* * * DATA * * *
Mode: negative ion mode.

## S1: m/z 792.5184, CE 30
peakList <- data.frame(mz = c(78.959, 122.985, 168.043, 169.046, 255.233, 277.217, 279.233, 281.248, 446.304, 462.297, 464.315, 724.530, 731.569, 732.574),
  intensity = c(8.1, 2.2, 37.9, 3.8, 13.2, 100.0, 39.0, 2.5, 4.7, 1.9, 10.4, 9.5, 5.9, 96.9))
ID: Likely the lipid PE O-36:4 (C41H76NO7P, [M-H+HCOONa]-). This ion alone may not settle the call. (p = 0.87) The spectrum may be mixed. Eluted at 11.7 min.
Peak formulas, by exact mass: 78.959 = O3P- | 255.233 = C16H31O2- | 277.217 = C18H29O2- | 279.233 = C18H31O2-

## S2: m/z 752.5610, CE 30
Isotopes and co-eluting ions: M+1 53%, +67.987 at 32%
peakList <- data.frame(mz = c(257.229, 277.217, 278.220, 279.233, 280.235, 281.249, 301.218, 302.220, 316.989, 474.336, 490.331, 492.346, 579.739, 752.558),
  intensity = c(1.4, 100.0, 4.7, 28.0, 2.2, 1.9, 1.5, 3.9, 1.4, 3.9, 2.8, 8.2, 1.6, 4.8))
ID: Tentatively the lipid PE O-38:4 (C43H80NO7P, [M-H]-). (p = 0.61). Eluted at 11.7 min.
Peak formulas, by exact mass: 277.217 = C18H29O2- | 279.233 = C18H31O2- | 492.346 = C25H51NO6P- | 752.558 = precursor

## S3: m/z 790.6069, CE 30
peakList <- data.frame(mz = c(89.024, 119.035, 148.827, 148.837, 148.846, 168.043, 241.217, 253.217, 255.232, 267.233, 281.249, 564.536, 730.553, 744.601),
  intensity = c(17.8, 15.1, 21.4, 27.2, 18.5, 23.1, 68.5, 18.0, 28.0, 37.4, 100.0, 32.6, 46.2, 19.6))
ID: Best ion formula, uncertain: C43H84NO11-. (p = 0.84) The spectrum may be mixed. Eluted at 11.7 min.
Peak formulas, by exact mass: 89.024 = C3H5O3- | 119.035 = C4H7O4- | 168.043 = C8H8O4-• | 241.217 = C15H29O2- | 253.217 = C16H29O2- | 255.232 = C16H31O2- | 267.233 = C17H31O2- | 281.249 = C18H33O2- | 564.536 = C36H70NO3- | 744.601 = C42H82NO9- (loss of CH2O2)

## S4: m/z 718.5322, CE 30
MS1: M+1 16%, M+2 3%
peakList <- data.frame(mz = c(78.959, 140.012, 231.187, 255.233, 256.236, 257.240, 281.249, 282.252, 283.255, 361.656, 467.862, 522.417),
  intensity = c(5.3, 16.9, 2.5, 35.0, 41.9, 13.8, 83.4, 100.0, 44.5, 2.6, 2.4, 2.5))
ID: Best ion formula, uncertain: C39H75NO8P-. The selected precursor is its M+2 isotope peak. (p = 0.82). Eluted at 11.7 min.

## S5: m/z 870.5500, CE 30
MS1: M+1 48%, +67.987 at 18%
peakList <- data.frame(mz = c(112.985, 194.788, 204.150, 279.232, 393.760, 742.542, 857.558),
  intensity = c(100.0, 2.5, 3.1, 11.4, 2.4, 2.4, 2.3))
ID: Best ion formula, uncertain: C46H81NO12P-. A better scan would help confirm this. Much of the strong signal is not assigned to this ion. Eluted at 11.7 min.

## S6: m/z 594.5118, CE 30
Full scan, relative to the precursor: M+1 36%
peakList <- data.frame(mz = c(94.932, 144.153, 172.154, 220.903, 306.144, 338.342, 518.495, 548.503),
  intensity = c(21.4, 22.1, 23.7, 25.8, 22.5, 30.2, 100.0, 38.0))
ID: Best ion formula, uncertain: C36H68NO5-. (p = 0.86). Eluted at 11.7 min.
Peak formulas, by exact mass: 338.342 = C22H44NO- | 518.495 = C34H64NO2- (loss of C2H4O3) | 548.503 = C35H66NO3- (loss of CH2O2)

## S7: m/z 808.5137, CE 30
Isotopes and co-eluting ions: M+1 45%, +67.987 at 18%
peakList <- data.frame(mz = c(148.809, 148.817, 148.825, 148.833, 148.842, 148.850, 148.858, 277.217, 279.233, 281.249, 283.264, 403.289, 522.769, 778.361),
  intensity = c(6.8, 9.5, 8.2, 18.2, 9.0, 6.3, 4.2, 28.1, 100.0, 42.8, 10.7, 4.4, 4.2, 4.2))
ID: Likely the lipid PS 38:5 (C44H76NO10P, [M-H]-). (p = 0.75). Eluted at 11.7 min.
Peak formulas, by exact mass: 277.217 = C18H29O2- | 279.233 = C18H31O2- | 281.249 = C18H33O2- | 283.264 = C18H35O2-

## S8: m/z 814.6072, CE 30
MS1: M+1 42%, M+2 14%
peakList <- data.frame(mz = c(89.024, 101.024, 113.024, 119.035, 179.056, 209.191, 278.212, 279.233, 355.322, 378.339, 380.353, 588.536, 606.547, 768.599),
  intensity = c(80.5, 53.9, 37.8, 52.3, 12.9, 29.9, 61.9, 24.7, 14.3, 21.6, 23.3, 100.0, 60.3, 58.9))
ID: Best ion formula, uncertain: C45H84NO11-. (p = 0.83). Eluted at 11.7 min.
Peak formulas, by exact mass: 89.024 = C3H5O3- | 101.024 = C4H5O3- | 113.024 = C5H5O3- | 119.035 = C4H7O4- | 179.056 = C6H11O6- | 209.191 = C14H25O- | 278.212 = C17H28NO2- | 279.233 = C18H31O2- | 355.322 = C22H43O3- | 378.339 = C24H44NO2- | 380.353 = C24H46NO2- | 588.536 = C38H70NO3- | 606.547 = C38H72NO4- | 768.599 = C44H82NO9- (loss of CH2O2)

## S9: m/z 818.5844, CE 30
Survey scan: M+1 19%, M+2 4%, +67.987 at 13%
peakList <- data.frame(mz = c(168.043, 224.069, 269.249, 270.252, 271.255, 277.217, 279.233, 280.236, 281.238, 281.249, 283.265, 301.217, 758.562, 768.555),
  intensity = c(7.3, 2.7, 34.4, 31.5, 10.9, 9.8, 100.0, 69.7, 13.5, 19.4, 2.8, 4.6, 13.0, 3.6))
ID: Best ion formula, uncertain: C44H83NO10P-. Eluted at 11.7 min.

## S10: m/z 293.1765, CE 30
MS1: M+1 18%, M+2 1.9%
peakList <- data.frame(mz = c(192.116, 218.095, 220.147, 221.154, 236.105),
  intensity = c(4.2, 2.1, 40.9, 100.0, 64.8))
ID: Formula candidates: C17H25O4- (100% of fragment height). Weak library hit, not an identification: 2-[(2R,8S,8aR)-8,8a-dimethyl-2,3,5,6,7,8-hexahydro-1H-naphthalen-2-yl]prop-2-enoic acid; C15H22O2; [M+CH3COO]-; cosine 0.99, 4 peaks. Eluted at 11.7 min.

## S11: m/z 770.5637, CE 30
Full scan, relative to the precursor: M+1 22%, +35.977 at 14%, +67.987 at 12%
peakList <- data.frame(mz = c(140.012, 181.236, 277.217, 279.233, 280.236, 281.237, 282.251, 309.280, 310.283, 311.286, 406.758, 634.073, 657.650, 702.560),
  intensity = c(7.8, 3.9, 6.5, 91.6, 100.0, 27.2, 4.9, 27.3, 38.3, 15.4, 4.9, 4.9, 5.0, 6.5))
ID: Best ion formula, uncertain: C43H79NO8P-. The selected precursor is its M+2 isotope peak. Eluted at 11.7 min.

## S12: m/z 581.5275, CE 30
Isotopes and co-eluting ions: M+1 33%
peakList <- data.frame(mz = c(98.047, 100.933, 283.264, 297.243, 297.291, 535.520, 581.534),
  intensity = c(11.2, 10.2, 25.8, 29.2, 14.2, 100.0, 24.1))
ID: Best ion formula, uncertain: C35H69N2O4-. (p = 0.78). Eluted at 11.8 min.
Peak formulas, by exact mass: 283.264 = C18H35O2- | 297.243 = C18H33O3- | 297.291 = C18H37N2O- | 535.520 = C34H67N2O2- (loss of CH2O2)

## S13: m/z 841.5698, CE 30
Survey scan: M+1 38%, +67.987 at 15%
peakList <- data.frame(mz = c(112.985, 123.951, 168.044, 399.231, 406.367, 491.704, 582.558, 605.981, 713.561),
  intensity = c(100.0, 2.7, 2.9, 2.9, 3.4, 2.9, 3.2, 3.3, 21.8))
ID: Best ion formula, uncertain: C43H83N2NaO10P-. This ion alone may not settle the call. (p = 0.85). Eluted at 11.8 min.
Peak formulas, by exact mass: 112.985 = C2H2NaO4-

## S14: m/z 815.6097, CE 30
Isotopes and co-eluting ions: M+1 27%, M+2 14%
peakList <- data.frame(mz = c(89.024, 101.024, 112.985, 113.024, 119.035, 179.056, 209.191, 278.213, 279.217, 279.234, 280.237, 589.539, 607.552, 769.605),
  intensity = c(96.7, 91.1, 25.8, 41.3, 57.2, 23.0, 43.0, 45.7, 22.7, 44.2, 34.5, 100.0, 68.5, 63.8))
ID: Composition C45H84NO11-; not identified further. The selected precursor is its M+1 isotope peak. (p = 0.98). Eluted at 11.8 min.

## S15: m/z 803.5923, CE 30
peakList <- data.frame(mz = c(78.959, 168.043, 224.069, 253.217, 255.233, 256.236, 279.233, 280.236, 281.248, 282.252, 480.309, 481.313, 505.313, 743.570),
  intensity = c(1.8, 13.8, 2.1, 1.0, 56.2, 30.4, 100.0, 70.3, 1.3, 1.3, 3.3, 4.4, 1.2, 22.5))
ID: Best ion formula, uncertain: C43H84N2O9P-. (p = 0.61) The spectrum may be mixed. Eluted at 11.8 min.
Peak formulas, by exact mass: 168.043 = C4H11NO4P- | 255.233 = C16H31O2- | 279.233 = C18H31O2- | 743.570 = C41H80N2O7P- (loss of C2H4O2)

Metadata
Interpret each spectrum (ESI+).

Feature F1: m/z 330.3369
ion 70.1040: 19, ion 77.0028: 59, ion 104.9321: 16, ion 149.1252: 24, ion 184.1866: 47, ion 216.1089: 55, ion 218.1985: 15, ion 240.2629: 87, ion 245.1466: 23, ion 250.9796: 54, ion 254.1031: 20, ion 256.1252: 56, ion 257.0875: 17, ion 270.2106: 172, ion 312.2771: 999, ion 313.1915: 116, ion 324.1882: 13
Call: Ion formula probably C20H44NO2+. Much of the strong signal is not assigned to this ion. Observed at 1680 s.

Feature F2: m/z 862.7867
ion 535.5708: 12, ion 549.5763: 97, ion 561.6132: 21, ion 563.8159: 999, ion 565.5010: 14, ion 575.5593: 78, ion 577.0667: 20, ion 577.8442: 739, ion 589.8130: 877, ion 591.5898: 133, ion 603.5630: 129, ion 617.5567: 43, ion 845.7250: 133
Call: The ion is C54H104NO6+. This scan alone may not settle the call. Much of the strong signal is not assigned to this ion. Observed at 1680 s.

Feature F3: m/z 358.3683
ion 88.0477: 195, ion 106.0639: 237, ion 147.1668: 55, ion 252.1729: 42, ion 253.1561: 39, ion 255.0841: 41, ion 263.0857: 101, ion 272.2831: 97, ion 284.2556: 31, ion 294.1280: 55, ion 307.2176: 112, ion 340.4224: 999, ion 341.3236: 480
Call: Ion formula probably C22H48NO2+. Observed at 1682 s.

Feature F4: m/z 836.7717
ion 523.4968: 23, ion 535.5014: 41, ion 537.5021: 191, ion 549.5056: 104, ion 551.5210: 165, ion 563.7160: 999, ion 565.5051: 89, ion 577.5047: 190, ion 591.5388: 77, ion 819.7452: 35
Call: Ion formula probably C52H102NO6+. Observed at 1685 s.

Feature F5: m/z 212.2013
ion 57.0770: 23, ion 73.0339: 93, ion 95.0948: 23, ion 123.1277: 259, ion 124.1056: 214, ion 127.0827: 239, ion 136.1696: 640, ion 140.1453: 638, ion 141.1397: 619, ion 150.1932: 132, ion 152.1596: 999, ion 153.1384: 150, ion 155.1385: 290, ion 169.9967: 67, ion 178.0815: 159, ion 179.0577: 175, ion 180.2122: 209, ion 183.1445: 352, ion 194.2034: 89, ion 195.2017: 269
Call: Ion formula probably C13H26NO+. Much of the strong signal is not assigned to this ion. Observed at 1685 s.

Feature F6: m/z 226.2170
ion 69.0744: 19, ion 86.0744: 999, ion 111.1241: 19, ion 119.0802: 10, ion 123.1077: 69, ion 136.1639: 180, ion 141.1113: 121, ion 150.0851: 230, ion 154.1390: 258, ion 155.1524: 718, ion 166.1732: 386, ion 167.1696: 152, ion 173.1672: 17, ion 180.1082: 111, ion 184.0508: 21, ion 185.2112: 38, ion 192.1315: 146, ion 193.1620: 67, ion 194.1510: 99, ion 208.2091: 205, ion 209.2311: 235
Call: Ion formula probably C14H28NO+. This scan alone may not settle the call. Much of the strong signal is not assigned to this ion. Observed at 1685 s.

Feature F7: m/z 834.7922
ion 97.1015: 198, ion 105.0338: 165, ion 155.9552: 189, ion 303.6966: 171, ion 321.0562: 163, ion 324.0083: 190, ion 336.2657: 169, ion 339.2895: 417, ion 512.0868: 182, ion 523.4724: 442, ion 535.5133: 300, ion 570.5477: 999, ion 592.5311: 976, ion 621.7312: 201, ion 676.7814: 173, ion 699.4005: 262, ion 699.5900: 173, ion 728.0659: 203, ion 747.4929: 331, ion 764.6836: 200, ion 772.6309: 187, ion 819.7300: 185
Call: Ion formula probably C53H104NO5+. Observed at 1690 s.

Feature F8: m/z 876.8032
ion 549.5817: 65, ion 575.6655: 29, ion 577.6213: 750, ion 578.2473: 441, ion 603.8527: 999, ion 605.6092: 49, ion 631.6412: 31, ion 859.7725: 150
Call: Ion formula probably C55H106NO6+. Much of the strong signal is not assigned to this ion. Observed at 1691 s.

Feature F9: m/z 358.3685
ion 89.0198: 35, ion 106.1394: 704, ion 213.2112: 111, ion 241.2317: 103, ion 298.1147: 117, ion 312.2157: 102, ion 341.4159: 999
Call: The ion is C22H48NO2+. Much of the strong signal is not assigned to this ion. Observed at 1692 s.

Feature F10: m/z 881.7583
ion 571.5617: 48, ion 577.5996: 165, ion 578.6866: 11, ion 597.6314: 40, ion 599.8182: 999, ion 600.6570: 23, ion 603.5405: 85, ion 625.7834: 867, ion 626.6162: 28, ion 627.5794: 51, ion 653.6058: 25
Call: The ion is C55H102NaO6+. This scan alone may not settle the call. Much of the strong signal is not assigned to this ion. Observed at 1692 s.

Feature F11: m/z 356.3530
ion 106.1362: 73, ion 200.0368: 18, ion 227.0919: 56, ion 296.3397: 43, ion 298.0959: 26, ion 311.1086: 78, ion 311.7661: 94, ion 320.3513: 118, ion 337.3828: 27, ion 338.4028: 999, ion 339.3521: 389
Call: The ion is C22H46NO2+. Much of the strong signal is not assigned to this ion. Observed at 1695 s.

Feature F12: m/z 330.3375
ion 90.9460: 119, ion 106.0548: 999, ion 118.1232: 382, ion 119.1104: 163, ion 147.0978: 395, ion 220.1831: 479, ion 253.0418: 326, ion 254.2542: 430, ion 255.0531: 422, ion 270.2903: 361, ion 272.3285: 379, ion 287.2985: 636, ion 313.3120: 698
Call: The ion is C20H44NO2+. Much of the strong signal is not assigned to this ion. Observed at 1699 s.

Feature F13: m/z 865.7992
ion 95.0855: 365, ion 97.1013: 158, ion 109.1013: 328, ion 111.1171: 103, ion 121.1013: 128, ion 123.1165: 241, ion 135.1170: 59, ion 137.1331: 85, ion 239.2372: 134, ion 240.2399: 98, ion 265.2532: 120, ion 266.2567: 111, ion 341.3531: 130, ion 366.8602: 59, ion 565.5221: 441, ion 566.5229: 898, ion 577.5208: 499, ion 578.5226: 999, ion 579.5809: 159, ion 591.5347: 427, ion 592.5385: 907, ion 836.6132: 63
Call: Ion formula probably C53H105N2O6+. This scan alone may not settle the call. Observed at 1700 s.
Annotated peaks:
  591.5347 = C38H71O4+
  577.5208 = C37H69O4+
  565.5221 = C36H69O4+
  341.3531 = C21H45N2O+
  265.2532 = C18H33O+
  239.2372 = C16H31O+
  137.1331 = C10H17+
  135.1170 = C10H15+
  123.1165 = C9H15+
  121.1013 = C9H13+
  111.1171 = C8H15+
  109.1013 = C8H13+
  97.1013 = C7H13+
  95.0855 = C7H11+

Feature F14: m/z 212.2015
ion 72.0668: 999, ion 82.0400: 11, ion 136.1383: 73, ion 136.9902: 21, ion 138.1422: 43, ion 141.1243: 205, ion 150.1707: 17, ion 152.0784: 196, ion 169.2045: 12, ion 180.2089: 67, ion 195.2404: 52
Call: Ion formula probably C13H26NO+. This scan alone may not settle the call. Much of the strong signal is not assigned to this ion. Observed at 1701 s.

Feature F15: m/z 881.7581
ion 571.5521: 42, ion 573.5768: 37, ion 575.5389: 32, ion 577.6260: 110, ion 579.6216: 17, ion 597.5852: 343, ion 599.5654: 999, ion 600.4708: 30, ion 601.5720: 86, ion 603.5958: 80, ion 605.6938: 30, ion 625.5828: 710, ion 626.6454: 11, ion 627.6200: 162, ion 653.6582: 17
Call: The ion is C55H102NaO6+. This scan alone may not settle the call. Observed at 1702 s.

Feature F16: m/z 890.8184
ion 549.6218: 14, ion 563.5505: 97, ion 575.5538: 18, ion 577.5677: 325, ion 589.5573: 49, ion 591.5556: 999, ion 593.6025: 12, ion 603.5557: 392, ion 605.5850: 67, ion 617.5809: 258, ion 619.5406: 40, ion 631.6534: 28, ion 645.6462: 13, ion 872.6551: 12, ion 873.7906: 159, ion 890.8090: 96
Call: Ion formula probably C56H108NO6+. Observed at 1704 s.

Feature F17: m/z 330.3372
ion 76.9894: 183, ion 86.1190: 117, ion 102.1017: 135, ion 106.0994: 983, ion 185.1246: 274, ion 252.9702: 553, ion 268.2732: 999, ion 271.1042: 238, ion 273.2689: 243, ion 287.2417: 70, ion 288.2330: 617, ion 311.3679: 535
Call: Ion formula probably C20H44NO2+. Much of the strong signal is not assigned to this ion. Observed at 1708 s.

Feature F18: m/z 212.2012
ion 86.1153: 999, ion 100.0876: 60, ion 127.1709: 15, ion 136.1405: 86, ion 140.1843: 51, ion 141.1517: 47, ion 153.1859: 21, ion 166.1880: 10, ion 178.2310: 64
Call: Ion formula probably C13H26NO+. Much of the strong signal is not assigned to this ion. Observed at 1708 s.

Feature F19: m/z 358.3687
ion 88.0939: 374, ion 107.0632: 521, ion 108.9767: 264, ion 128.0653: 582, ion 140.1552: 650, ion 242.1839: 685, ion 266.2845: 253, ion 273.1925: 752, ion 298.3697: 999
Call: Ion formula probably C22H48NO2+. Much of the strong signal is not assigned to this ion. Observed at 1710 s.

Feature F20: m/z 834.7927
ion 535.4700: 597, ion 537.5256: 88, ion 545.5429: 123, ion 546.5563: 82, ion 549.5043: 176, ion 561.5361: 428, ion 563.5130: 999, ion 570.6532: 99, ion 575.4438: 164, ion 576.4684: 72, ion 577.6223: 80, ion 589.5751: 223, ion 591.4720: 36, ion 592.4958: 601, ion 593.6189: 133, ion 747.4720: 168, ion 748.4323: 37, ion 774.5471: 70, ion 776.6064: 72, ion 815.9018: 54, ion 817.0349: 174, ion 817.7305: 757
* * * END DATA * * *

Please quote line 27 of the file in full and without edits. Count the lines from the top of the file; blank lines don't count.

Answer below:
ID: Best ion formula, uncertain: C46H81NO12P-. A better scan would help confirm this. Much of the strong signal is not assigned to this ion. Eluted at 11.7 min.